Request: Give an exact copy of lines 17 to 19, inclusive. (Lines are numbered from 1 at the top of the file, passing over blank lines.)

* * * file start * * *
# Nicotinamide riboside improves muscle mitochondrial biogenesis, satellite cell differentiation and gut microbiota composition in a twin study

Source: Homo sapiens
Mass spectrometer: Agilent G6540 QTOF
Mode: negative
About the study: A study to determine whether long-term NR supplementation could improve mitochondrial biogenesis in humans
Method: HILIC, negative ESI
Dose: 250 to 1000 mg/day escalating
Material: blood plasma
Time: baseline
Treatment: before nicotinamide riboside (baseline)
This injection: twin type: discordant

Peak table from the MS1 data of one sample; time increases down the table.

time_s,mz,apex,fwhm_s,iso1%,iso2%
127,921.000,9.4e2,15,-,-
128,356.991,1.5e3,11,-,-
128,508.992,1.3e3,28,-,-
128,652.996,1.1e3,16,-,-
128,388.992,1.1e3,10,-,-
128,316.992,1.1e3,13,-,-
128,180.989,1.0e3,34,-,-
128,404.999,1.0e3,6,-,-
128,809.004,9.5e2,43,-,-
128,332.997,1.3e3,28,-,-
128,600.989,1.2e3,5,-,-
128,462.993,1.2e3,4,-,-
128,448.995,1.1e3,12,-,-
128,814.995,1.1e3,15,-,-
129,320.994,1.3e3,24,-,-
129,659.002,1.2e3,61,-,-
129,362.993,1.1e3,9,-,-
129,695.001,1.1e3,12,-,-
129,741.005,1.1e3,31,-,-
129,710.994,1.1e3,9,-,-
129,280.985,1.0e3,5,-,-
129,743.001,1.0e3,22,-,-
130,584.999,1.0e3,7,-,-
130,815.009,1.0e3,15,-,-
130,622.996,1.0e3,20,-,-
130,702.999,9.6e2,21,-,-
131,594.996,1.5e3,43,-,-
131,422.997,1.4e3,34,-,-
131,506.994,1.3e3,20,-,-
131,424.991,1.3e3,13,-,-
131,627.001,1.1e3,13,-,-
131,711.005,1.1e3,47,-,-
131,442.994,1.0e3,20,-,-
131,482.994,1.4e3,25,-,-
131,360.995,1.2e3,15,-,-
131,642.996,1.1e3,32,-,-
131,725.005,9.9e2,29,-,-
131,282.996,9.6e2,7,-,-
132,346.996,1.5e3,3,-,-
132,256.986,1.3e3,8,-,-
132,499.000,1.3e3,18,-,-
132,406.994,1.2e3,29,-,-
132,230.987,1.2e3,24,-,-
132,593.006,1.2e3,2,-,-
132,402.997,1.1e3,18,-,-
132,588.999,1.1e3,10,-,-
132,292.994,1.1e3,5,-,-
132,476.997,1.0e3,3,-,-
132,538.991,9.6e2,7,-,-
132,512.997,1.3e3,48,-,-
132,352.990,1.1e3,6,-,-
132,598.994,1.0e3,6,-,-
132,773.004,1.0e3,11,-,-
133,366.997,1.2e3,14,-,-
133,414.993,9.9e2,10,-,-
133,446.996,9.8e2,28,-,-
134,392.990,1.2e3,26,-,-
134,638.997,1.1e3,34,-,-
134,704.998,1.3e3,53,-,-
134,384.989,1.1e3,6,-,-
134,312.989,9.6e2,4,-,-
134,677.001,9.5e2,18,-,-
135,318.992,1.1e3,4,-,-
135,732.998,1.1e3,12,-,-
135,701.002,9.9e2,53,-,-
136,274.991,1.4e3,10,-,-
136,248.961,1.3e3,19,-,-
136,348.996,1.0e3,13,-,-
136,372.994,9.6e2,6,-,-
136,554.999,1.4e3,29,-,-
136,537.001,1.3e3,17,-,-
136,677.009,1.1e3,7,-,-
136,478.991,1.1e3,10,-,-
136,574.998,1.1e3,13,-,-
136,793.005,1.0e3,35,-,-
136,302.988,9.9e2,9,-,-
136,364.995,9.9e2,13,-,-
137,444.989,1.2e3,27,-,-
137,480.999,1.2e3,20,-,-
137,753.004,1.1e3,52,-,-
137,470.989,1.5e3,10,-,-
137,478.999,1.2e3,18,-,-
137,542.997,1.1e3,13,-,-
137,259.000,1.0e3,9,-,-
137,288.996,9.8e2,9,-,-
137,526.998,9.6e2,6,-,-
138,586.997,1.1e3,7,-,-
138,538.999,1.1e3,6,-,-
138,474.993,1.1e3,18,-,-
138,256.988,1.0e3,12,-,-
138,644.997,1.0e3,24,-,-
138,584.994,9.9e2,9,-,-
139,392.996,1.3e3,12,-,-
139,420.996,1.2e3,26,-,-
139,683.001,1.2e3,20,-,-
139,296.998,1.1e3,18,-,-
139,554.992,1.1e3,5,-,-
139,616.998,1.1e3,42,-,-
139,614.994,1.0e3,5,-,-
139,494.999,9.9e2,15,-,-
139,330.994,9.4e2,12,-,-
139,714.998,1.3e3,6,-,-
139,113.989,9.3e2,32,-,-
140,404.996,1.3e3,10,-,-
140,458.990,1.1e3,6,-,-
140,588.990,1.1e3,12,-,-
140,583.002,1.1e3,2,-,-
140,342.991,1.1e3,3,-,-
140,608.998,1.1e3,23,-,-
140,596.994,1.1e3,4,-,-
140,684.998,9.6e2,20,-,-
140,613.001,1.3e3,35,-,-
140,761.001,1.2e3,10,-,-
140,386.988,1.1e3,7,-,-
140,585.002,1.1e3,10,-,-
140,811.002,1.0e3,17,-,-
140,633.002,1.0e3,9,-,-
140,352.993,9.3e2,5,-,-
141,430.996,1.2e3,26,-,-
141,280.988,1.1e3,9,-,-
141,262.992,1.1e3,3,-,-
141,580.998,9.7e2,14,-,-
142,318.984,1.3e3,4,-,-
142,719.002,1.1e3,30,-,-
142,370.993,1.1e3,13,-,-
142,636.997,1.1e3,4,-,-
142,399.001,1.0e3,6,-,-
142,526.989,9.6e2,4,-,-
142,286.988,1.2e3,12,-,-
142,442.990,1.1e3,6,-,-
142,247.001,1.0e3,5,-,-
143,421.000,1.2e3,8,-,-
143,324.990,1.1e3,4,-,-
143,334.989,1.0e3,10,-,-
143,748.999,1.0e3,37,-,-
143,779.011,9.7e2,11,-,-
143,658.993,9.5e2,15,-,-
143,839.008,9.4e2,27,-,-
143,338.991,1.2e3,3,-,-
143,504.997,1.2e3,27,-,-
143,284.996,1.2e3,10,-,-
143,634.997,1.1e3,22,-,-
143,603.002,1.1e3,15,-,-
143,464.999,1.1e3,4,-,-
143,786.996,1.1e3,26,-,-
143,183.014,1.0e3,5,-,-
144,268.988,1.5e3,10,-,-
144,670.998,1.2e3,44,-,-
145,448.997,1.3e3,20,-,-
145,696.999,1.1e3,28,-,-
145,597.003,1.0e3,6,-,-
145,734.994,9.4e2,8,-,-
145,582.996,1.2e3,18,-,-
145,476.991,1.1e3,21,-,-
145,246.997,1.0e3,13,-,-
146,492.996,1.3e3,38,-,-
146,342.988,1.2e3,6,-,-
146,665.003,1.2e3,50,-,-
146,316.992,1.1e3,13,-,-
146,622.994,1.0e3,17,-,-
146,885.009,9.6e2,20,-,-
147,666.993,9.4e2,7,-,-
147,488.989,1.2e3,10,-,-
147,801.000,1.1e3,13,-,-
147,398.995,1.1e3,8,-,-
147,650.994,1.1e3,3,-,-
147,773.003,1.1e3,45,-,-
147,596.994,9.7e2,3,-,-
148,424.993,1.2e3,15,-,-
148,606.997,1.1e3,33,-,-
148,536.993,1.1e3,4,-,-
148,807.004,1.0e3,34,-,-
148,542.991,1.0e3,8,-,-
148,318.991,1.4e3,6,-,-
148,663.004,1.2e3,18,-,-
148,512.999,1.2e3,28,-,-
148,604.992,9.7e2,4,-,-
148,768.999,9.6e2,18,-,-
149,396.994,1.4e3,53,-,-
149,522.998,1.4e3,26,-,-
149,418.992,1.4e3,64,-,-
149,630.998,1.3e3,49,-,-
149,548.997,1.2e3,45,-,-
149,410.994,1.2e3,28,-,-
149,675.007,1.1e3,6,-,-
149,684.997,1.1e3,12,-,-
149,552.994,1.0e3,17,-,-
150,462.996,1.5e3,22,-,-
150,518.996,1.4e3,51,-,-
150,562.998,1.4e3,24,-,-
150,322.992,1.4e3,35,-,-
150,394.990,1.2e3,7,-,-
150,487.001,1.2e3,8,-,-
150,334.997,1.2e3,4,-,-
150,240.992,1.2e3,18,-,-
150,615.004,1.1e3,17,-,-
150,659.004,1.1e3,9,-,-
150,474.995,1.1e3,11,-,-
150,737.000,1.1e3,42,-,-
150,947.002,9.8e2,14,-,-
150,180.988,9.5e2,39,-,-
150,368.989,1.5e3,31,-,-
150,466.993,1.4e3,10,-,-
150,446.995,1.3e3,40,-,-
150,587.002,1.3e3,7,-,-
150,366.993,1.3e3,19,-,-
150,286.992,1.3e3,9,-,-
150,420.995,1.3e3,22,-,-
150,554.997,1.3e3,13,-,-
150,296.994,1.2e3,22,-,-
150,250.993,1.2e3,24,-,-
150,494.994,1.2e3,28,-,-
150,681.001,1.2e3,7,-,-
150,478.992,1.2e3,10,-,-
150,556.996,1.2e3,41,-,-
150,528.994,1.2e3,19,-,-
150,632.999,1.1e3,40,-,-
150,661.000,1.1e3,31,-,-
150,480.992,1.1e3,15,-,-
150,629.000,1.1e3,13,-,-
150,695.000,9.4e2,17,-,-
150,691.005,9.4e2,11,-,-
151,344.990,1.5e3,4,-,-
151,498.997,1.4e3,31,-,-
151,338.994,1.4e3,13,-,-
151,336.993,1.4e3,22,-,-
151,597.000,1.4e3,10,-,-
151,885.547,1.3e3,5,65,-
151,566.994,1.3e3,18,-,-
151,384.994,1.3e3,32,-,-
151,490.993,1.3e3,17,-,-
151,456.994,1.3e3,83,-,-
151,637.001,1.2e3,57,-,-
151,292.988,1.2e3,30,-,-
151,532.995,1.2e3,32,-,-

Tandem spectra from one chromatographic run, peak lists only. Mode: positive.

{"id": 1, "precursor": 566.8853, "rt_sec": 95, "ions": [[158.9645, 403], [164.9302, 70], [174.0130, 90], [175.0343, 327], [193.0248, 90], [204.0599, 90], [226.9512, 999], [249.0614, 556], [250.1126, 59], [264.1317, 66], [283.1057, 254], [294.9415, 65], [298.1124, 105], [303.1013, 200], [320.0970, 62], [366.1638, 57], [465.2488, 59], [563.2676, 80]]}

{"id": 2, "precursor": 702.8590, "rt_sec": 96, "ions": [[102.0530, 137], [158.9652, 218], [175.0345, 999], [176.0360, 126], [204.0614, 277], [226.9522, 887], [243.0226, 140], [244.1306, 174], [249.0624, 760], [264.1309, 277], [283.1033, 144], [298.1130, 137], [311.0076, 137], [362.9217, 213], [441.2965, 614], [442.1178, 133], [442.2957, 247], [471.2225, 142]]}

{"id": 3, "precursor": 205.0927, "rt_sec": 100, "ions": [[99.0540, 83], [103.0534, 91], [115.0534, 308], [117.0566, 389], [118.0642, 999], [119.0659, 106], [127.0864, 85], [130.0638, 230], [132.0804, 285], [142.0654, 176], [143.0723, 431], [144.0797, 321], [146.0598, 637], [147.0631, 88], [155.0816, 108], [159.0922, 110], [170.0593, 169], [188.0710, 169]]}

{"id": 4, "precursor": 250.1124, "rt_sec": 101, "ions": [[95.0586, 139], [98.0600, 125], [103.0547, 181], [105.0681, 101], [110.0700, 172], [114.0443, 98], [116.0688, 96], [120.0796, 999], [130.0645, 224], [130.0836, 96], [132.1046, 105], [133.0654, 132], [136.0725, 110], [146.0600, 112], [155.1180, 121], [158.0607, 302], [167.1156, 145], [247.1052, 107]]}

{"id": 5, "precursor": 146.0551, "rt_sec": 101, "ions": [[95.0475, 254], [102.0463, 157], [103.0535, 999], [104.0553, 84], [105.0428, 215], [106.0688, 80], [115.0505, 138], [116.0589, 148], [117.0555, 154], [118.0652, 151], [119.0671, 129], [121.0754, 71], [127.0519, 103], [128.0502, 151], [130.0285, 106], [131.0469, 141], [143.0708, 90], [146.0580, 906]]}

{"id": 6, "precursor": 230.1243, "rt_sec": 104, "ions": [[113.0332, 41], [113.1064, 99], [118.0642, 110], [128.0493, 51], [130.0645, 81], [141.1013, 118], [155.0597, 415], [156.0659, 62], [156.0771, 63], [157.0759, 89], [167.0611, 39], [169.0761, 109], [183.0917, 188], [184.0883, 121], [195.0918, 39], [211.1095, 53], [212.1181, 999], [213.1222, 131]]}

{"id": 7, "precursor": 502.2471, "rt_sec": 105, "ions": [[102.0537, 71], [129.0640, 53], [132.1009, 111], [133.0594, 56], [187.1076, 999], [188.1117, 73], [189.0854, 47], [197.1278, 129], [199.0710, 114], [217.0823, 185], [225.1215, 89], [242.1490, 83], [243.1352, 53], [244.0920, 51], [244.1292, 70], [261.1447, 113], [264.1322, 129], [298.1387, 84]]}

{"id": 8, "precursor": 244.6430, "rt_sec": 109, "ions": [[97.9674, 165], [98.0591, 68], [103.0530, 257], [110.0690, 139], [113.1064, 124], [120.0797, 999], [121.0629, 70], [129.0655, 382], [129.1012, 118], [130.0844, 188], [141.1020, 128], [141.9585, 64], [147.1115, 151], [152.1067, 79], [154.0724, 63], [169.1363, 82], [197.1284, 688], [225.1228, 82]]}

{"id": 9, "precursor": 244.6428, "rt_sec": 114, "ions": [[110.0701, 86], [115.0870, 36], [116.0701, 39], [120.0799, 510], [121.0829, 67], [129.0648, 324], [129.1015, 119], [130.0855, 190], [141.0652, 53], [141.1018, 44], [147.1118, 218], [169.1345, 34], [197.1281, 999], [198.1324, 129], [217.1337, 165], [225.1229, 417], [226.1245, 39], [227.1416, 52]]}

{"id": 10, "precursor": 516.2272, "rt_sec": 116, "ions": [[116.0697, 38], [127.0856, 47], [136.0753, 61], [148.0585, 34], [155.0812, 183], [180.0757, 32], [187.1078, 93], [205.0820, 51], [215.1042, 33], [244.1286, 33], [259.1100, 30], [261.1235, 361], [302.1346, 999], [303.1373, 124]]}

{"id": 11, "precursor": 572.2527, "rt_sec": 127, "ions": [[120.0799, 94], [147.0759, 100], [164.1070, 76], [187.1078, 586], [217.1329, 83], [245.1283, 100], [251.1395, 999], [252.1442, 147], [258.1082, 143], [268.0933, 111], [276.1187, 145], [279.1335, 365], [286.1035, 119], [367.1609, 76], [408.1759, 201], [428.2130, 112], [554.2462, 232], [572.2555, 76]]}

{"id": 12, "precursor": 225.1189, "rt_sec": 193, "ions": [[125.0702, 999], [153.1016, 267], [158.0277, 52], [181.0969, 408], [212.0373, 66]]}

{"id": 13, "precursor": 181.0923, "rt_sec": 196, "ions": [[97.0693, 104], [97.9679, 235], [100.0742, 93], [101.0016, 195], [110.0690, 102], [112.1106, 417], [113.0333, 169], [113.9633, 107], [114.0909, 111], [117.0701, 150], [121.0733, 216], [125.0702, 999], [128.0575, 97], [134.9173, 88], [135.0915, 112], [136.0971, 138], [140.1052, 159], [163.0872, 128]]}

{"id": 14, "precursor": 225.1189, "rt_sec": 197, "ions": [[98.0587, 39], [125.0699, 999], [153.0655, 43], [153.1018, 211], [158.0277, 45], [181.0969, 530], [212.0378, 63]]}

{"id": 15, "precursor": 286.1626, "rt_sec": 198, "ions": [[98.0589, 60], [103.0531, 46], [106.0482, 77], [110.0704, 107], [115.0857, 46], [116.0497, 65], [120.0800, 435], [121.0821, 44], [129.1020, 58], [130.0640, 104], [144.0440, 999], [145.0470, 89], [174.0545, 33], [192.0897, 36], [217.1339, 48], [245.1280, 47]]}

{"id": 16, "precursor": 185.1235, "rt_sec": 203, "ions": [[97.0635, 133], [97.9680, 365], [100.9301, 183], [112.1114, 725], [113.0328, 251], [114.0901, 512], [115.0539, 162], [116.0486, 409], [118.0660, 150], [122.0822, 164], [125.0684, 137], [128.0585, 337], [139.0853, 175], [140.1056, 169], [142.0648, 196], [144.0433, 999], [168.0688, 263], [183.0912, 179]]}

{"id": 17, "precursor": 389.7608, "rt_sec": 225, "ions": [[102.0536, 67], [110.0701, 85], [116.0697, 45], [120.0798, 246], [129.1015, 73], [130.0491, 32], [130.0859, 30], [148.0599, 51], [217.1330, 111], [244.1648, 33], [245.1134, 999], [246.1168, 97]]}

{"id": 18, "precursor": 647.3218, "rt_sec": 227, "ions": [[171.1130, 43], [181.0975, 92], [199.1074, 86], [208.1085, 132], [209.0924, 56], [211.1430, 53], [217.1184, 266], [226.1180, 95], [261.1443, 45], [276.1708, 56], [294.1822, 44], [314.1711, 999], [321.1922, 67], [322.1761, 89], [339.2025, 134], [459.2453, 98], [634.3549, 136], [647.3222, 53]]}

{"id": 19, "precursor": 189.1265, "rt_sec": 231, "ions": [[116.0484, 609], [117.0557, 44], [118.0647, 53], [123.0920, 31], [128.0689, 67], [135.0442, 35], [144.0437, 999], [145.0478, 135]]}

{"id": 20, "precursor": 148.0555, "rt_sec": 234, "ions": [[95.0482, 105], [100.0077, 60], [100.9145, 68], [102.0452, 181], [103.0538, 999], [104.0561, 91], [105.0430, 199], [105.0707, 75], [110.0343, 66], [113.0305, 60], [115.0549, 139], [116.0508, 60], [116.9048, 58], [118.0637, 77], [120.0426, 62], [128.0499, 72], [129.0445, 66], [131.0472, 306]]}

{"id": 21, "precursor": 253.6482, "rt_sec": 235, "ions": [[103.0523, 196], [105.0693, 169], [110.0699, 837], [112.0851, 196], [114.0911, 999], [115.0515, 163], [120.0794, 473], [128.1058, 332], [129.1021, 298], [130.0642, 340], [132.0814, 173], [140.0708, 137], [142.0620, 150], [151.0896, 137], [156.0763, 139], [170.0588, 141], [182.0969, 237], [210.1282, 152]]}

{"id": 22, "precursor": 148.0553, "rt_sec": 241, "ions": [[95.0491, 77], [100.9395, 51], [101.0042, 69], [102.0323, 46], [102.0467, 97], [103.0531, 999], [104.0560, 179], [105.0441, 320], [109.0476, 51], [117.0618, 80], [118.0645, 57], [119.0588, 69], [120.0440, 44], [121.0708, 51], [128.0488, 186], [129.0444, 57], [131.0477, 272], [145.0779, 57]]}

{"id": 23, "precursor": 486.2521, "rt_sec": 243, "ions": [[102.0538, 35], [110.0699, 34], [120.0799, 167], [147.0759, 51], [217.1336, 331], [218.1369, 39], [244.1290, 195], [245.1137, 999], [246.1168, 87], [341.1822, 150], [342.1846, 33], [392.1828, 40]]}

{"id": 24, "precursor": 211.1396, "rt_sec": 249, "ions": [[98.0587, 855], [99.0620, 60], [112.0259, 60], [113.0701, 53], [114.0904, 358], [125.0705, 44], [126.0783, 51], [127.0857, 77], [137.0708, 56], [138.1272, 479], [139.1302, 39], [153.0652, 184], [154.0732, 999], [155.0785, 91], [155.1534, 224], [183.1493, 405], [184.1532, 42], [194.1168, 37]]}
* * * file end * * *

128,652.996,1.1e3,16,-,-
128,388.992,1.1e3,10,-,-
128,316.992,1.1e3,13,-,-